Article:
WASHINGTON (WUSA9) – Cluster headaches are one of the most painful and highly debilitating types of headaches. They strike quickly and usually without warning.
With no known cause, finding sustained relief from the excruciating pain of a cluster headache has been difficult. However, a new medical device being tested by a local doctor is showing promise.
Tension headaches and migraines have been a constant in Victor Basile's life. The pain went from awful to excruciating 6-years ago when he suffered what he now knows is a cluster headache.
“It's almost like the eye socket is constricting on your eyeball and then pulsing,” Basile said. “That pulsing feels like your eyeball is going to just burst.
His pain would strike in cycles, multiple times a day, each lasting up to three hours. It's why some call cluster headaches "suicide headaches."
There are about 500,000 sufferers in the U.S. and many, like Basile, have a personal or family history of migraines.
“They're typically young, typically male, midlife, and typically Type A behavior,” Dr. Mahan Chehrenama said.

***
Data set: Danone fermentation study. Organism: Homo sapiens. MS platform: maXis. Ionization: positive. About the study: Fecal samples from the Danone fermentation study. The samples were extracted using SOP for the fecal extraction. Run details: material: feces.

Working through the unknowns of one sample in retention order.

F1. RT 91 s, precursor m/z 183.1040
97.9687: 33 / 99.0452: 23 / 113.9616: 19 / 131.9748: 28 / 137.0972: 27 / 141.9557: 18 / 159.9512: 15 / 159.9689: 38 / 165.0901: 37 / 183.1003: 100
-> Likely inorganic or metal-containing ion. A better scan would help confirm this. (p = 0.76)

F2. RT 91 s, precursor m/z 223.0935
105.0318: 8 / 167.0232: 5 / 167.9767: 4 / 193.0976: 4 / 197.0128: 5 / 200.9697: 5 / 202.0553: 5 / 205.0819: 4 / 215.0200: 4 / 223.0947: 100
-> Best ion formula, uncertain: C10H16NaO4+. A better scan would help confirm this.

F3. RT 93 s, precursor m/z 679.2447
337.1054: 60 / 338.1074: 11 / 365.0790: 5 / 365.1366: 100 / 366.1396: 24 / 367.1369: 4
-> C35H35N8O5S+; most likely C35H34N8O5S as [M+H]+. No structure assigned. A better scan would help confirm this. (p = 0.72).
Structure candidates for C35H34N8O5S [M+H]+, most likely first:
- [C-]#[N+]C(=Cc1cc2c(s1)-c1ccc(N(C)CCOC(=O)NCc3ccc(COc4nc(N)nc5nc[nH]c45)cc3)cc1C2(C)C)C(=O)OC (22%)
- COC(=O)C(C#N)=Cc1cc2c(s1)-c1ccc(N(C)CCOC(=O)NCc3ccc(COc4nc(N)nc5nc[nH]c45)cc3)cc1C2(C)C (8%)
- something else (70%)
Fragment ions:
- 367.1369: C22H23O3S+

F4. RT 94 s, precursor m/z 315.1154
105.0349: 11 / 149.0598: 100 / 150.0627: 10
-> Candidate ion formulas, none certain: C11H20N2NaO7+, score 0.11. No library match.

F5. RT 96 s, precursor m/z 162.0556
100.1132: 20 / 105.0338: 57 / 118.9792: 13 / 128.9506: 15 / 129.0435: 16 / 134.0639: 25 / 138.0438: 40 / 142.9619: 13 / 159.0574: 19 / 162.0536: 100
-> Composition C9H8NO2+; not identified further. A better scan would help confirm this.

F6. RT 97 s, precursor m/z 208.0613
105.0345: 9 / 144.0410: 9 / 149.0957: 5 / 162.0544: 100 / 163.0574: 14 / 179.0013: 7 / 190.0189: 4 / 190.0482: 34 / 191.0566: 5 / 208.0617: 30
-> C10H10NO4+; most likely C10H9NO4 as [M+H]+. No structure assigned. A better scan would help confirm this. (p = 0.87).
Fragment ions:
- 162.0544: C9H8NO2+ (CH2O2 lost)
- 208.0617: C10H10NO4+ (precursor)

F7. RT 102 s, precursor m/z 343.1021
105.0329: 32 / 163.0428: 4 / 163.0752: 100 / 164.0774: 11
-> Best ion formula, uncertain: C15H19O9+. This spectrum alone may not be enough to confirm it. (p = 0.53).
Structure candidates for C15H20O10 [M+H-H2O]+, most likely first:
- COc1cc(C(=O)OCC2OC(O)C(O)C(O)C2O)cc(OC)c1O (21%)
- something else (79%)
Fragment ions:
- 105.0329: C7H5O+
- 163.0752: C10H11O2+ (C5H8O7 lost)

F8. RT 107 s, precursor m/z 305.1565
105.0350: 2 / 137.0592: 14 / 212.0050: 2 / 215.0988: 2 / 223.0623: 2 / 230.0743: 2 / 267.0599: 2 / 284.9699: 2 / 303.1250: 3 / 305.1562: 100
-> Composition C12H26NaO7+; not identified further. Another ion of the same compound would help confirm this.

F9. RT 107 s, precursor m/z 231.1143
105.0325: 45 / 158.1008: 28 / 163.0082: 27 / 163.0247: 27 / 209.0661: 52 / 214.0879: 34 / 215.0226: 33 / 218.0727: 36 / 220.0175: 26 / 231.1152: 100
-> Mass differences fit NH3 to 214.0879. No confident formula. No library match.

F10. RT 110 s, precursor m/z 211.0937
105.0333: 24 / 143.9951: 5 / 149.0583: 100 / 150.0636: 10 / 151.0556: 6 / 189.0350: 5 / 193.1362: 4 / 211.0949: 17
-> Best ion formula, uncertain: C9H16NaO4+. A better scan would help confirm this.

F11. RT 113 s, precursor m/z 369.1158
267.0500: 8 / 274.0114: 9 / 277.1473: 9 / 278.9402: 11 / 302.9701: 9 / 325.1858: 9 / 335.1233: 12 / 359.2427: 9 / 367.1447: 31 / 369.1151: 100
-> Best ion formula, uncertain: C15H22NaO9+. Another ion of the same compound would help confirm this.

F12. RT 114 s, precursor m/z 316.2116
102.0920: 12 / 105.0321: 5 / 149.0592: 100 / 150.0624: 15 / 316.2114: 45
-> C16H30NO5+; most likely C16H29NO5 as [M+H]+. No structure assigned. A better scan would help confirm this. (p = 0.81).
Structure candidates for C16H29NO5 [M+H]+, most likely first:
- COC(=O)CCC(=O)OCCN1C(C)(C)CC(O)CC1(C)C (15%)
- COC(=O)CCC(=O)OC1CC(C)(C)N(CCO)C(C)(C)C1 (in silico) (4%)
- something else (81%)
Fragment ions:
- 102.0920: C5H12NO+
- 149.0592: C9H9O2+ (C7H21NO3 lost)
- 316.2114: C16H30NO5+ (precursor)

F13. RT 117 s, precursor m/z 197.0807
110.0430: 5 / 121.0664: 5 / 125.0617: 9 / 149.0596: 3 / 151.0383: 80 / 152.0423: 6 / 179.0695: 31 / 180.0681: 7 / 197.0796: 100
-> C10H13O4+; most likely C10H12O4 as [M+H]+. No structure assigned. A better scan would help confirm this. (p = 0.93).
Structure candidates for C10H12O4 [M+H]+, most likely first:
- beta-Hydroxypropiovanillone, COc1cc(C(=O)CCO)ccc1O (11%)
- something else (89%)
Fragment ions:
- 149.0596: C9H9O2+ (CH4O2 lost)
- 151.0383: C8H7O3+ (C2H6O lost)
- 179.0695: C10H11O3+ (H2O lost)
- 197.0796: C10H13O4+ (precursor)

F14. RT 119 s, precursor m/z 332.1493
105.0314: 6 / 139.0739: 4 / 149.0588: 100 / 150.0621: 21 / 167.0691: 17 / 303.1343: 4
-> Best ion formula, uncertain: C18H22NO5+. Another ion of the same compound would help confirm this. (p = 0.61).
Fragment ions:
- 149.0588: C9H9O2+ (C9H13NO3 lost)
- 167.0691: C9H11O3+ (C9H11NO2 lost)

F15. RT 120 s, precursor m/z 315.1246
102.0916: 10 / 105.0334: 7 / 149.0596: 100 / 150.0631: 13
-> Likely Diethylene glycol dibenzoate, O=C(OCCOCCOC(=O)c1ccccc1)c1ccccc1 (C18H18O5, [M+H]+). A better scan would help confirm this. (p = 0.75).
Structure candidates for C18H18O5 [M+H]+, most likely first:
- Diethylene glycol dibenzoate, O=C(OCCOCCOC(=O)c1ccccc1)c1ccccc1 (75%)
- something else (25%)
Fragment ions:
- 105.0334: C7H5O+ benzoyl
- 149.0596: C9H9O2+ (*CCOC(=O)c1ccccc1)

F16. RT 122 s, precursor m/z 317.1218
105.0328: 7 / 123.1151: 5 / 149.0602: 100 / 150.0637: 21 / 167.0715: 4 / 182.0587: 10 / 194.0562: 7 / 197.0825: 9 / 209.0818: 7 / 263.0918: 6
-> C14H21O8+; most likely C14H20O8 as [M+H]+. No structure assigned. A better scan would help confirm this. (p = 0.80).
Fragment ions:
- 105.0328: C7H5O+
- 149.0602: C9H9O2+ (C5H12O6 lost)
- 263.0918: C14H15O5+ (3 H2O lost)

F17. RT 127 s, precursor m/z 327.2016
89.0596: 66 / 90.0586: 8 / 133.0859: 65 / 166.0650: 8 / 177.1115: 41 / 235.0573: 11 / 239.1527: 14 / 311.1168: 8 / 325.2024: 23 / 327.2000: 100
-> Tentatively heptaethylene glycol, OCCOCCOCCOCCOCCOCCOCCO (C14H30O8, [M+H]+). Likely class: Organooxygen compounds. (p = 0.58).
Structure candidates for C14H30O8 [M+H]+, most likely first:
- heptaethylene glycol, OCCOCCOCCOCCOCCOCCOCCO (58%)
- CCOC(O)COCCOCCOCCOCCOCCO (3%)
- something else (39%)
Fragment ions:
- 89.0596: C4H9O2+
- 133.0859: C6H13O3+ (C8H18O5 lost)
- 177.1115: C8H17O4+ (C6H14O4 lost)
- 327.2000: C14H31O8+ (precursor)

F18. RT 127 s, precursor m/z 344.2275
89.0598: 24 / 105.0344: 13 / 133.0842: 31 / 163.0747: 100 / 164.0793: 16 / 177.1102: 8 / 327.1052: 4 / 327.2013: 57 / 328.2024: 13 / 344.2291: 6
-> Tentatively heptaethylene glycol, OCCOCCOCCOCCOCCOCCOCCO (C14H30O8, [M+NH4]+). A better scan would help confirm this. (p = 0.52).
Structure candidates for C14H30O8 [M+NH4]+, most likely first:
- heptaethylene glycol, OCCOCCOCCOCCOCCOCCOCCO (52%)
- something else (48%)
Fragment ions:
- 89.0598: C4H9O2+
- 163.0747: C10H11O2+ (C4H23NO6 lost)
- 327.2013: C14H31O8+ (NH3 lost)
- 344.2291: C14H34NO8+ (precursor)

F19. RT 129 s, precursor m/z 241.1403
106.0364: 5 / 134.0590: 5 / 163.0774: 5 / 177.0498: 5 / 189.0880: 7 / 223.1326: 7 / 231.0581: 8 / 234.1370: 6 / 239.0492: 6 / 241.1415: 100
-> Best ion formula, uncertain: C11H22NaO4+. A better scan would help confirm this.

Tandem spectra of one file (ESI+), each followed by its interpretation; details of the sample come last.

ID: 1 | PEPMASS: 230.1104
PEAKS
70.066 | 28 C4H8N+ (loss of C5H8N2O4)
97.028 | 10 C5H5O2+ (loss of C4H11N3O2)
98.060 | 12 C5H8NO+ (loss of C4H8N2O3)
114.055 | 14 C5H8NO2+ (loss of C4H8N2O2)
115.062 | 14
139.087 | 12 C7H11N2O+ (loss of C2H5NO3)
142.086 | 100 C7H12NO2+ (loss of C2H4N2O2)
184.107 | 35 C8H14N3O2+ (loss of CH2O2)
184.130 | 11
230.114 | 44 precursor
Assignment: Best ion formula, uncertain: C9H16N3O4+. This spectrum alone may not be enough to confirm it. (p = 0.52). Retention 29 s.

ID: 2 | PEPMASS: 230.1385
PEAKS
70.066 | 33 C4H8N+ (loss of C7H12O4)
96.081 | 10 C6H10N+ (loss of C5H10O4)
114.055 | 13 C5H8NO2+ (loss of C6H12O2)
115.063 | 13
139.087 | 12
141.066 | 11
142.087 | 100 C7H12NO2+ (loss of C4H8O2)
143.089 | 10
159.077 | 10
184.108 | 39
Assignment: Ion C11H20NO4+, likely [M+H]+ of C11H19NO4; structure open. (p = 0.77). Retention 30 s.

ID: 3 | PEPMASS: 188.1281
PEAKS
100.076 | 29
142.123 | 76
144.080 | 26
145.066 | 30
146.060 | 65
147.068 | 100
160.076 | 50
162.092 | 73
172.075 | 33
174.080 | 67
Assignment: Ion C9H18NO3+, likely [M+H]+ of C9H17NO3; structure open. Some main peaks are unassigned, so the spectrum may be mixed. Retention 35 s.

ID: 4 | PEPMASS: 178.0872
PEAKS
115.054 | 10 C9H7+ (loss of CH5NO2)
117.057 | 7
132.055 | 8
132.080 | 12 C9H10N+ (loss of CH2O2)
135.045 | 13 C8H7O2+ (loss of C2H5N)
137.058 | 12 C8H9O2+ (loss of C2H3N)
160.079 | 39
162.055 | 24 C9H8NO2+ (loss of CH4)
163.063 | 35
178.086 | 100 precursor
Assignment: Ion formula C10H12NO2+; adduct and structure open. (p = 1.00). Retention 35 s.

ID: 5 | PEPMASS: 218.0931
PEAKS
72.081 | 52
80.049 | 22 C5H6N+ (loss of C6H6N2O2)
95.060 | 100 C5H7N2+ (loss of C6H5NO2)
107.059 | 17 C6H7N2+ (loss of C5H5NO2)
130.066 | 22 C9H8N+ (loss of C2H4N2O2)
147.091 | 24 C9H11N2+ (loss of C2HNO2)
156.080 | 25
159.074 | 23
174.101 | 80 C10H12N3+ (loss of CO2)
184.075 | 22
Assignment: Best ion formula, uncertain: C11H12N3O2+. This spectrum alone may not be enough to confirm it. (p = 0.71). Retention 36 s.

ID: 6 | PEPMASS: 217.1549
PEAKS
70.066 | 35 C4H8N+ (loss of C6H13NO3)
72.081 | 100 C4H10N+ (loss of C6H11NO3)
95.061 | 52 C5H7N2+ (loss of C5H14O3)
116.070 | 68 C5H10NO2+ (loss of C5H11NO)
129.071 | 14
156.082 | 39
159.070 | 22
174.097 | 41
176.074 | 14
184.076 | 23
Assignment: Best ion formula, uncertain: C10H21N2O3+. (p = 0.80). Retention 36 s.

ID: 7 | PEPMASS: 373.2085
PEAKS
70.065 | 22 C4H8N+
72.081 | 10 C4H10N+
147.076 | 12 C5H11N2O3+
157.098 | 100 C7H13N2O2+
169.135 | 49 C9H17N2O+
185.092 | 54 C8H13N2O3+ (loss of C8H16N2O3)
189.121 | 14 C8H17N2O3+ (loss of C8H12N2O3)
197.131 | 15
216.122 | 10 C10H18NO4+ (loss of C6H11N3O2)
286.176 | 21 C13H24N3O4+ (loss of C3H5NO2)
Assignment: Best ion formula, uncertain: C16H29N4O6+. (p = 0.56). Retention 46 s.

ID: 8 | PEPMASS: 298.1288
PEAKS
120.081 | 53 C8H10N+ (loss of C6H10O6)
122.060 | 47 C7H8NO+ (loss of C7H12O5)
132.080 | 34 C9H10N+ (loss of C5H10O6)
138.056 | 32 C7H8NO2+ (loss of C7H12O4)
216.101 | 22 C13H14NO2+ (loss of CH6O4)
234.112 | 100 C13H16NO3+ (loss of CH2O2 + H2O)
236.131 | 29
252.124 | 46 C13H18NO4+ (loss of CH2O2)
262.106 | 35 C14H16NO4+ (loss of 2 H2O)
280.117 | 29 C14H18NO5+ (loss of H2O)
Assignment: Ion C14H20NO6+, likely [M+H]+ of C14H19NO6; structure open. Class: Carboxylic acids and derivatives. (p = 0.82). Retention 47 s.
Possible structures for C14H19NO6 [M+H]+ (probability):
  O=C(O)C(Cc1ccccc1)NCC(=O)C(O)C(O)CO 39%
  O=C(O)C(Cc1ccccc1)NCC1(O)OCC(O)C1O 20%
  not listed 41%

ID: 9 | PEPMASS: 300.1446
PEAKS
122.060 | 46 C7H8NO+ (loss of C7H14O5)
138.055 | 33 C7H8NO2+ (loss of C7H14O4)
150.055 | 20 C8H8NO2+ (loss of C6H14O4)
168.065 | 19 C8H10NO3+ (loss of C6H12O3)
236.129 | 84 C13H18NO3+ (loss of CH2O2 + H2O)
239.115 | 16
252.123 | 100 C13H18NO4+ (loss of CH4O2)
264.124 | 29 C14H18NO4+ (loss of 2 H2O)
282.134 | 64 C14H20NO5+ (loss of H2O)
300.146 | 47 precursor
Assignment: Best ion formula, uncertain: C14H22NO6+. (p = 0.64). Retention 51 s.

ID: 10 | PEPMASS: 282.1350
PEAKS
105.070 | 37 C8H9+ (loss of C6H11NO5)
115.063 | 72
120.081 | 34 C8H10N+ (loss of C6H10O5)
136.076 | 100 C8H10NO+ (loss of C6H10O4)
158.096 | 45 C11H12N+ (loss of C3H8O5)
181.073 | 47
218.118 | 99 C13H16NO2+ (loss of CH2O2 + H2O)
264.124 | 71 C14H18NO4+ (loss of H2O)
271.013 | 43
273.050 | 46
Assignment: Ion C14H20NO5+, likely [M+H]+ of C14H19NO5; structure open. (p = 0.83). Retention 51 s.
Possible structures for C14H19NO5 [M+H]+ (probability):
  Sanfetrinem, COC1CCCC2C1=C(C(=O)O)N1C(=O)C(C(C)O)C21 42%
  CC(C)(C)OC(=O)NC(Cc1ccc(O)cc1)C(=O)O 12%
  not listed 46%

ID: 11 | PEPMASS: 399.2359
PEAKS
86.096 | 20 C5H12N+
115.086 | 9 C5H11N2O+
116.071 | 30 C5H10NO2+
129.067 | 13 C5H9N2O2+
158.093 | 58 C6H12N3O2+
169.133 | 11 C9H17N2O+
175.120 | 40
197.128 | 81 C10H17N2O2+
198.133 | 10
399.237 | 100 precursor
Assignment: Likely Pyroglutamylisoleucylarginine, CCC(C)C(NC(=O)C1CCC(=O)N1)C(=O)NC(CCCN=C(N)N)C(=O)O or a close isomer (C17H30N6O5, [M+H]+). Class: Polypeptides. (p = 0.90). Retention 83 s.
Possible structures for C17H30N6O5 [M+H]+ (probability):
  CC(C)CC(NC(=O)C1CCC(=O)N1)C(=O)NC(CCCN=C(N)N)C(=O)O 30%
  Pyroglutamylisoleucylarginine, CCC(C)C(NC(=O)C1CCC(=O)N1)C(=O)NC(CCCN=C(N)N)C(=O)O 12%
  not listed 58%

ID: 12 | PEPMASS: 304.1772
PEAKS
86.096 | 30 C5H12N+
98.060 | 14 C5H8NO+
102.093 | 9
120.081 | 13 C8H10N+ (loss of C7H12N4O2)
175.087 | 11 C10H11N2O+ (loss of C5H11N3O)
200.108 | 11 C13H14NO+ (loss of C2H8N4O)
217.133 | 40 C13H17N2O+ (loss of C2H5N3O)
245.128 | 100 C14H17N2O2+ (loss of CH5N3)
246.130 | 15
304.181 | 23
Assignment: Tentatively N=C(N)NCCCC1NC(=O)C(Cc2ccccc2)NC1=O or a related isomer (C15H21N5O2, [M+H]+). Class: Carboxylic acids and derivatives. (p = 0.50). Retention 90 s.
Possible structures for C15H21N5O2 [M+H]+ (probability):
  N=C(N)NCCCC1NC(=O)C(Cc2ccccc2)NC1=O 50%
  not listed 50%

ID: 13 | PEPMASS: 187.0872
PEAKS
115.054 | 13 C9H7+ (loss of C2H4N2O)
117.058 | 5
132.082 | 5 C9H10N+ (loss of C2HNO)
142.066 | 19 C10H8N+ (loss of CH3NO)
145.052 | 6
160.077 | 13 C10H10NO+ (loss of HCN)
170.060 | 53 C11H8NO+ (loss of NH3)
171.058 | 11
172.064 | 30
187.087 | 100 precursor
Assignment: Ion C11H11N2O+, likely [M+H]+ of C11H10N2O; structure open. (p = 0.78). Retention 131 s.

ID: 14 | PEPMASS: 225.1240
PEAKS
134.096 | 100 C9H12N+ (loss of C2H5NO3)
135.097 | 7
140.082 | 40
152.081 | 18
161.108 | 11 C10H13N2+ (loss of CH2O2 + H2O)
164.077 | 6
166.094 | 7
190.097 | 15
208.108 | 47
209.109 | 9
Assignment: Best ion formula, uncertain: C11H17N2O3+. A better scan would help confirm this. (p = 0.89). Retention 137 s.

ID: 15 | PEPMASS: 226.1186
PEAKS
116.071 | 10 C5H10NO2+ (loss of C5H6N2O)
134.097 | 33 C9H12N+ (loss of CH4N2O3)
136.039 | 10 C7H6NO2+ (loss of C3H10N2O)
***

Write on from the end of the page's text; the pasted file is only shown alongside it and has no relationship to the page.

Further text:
Dr. Chehrenama is a Neuro Headache Specialist who treats Basile. Currently, he uses inhaled oxygen and the drug Sumatriptin to minimize the intensity of attacks. Though Dr. Chehrenama is considering him as a possible candidate for a clinical study testing a new treatment option. It's an implantable device called a neuro stimulator.
“It's like almond shaped and that will be implanted above the rows of the teeth, the gums and the electrodes will go to the sphenopalatine ganglion,” he said.
That's the bundle of nerves deep in an area behind the nose. When the patient feels a cluster attack beginning, they hold a remote controller up to their cheek near the implanted device for about 15-minutes to begin the neurostimulation therapy.
“They actually not only showed benefits in aborting the headache in over 60 percent of the patients, but there were in some sub-populations, the frequency of the attacks dropped down,” Dr. Chehrenama said.
The device is implanted during minor oral surgery. And once in place, the neuro-stimulator stays in.
European studies show it's well tolerated by most patients and side effects are few.
Dr. Chehrenama hopes to recruit at least 10-patients for the neuro-stimulator study.
If you're interested, contact the INOVA Science Research Institute or check out the website at www.headachestudy.com.